In another case a Jefferson County judge dismissed a DUI charge in January against a driver who was not offered a breath test. According to a transcript in the case, an Arvada police officer told the suspect during the stop… “I explained to (the suspect) due to the spread of COVID-19 he could only submit a blood test or refusal [sic].” The man’s attorney, Charles Fife, said that since the defendant had a previous DUI on his record, he would have faced jail time if the DUI charge had stuck.
“Without being offered a breath test, my client still demanded a breath test. (The Officer) refused to give client his breath test — which is his right, guaranteed under the statute. At the motions hearing the prosecutor argued COVID fell into the classification of ‘extraordinary circumstances.’ The Judge disagreed,” said Fife.READ MORE: COVID In Colorado: Gov. Jared Polis Envisions A 'Very Close To Normal' Summer
Natashia Kerr, a Communications Specialist with the Colorado Springs Police Department, said her department believes the COVID pandemic constitutes an
“Officers are not providing an option for a breath test when processing DUIs”, she said.”Blood tests are required. Our goal as peace officers is to keep our community safe, and that includes limiting the potential spread of the virus and protecting both officers and community members from unnecessary viral exposure.”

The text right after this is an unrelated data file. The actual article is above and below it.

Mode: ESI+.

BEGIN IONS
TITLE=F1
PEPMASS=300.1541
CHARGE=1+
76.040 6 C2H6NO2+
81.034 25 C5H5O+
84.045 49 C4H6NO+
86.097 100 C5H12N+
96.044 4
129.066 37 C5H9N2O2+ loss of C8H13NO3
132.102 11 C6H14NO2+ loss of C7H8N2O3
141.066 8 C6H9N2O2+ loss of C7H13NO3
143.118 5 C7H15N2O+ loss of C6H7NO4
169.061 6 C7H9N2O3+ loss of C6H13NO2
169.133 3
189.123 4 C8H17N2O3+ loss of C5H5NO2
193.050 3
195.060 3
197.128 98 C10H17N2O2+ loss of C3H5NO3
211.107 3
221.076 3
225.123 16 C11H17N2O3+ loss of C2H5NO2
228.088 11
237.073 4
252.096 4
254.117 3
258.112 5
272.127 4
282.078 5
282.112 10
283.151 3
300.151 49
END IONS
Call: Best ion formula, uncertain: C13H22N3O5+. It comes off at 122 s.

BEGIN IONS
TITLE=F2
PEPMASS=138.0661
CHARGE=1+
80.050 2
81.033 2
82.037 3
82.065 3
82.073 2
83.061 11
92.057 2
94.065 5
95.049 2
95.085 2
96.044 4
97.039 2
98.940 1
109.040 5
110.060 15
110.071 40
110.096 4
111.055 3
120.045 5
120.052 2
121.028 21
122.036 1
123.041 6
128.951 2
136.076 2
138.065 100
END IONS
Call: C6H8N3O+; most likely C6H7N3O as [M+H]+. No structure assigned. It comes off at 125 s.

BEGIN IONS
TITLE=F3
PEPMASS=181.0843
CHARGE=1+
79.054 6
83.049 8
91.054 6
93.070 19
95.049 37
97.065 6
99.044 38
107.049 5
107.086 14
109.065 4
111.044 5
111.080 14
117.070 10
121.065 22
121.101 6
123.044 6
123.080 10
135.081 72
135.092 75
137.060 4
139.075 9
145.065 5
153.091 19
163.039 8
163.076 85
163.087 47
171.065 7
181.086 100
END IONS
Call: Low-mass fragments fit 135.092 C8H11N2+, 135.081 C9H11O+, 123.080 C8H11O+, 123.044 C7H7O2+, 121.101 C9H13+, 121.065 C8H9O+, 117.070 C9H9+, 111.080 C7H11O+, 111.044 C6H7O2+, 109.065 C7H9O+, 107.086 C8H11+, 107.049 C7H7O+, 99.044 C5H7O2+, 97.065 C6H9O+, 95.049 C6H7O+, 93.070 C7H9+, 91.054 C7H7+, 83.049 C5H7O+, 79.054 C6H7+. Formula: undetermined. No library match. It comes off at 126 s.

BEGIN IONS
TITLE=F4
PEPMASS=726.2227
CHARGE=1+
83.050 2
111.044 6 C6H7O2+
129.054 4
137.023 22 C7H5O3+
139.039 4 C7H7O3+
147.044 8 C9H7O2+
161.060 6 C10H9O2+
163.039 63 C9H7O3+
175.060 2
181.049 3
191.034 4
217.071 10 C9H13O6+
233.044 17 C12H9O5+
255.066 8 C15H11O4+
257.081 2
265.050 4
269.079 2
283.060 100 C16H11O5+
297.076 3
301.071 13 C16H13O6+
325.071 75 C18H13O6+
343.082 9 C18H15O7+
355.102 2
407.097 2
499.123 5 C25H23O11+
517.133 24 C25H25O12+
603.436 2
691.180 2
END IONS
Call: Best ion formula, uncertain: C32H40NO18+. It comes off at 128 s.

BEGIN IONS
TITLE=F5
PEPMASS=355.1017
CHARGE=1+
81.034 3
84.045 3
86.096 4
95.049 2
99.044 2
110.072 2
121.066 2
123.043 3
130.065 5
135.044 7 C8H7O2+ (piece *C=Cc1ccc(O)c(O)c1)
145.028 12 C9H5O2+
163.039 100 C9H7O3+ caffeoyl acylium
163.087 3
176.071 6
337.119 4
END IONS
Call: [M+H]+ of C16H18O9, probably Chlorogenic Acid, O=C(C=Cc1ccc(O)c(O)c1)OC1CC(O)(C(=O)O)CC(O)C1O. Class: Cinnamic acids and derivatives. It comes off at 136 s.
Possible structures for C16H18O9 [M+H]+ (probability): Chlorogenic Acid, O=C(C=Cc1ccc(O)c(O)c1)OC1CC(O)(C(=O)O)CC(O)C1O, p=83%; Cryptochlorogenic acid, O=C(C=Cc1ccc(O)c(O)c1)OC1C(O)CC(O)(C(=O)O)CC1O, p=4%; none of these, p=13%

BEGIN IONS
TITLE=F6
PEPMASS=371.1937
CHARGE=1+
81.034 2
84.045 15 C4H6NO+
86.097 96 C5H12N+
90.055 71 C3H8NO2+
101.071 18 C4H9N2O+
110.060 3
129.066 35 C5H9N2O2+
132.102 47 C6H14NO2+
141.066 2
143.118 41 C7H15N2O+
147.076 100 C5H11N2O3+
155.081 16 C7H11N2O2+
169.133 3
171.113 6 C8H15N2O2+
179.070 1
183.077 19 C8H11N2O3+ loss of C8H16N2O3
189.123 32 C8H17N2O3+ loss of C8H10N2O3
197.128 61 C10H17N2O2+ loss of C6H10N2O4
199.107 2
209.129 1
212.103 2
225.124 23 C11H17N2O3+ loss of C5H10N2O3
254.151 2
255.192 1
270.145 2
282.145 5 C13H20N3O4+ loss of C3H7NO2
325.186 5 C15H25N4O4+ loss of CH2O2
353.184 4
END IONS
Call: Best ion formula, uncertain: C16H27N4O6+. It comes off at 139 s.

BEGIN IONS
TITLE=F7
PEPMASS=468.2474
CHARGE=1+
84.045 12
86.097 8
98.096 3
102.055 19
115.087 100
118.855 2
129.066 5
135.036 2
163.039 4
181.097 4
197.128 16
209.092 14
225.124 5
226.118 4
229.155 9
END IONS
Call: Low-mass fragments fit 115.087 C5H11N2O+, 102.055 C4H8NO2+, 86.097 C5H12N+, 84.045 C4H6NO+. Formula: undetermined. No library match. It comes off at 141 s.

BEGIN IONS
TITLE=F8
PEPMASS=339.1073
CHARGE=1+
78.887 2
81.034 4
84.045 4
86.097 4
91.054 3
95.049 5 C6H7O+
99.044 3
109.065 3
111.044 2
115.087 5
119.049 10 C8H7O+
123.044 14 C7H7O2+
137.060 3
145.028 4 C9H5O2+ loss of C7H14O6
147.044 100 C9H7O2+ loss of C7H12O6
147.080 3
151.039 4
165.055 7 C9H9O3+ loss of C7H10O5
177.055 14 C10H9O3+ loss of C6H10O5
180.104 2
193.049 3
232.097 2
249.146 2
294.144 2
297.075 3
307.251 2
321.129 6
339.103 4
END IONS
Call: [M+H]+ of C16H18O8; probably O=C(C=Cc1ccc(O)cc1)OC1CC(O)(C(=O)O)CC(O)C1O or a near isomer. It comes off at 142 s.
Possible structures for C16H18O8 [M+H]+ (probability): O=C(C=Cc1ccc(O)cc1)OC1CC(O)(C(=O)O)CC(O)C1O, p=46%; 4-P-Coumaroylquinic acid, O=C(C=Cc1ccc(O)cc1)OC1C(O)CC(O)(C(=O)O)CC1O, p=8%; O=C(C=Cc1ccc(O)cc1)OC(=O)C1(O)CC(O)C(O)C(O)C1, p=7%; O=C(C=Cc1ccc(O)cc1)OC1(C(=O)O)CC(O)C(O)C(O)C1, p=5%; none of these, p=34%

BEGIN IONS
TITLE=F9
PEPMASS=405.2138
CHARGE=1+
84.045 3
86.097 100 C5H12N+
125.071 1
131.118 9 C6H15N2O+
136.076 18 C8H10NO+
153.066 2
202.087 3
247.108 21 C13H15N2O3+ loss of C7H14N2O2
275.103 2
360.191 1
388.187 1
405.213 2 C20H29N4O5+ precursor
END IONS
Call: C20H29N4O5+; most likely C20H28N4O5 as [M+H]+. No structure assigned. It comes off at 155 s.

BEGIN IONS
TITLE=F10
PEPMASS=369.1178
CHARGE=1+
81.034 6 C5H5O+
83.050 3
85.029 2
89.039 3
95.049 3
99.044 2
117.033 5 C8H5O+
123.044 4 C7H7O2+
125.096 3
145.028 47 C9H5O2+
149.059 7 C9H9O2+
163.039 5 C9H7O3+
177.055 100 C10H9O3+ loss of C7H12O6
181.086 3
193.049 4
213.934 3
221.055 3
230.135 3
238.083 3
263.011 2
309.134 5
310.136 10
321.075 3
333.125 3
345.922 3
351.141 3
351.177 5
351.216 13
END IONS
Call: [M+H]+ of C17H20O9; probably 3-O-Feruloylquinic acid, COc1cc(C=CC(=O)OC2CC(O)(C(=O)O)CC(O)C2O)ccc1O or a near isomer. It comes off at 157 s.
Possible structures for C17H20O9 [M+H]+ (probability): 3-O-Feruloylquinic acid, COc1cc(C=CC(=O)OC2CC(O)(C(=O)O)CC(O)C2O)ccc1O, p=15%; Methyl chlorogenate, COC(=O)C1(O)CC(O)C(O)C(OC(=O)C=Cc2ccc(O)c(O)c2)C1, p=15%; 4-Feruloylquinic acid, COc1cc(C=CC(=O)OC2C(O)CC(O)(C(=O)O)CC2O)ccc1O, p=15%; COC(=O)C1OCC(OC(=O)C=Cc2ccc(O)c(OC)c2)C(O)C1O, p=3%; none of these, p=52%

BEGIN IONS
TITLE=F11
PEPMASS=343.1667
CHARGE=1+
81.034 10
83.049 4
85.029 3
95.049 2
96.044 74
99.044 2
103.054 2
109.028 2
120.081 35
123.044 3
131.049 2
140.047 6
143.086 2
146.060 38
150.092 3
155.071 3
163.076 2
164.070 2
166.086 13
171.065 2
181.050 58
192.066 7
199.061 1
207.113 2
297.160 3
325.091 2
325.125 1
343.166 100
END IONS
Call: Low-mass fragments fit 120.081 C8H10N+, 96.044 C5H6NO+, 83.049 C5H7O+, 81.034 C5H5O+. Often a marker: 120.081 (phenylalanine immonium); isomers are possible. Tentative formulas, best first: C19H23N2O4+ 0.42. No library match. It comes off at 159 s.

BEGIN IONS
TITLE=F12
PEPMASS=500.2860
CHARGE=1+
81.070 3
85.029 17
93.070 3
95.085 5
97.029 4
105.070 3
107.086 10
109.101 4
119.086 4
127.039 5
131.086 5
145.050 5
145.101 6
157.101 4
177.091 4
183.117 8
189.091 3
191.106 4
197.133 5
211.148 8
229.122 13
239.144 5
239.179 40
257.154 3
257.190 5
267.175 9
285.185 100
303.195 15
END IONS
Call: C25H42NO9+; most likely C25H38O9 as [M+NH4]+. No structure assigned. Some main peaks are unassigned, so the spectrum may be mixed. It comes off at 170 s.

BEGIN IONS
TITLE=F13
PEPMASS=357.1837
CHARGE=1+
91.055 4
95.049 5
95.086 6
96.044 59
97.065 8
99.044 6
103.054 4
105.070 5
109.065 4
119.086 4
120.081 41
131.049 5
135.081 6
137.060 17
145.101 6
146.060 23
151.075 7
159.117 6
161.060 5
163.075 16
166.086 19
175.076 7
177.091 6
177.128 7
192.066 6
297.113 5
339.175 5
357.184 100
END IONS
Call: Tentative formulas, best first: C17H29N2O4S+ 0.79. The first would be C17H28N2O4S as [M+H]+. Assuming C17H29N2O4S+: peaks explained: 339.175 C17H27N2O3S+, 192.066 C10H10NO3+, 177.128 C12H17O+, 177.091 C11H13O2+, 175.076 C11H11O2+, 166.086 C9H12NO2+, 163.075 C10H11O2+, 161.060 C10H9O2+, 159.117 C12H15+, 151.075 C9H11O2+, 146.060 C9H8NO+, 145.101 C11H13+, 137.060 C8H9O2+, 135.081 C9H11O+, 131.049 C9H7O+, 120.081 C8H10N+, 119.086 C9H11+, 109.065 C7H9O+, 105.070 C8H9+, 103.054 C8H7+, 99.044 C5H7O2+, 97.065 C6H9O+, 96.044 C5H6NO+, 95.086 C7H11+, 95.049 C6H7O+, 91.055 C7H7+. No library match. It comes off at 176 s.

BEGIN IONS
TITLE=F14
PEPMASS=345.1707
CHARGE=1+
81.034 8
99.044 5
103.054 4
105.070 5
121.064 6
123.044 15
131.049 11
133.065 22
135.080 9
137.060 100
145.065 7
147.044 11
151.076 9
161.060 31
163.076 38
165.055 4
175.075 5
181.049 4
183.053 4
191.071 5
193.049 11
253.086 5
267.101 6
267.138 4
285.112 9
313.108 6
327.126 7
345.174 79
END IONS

The police departments now refusing to provide breath tests are going against guidance provided by the CDPHE, which has deemed breath tests during the pandemic “safe.”
Last March, CDPHE disseminated a memo recommending some precautions to officers giving breath tests, including social distancing from the suspect, avoid confined spaces for breath tests and “it is recommended that PPE be worn.”
Jeff Groff, who oversees breath testing for the state department, said his agency cannot order police departments to continue to administer breath tests, but he has testified there have been no studies showing a breath test in a DUI case spreads the virus.
“There’s nothing out there,” said Groff during a hearing last August. “I have no reason not to believe it’s not safe. So I think that performing a breath test on these instruments is no more risky than going to 7-Eleven and using your ATM card and the Pin pad.”
He said if police departments follow CDPHE guidance “In my opinion, they’re going to be just fine.”
Numerous police departments contacted by CBS4 said that for them, nothing has changed with COVID and DUI suspects are still given the choice between a breath or blood test. But some police departments are clearly not swayed by Groff and the CDPHE recommendation.
Luneau told CBS4, “Basically the police departments are taking the position that they know more than the department of health knows about a public health crisis.”
The CDPHE declined to discuss the issue with CBS4 citing potential litigation.MORE NEWS: Aurora City Council Questions Panelists About Elijah McClain Independent Review
The attorneys contacted by CBS4 all believe higher court will have to soon decide if police departments can continue to suspend the use of breath tests.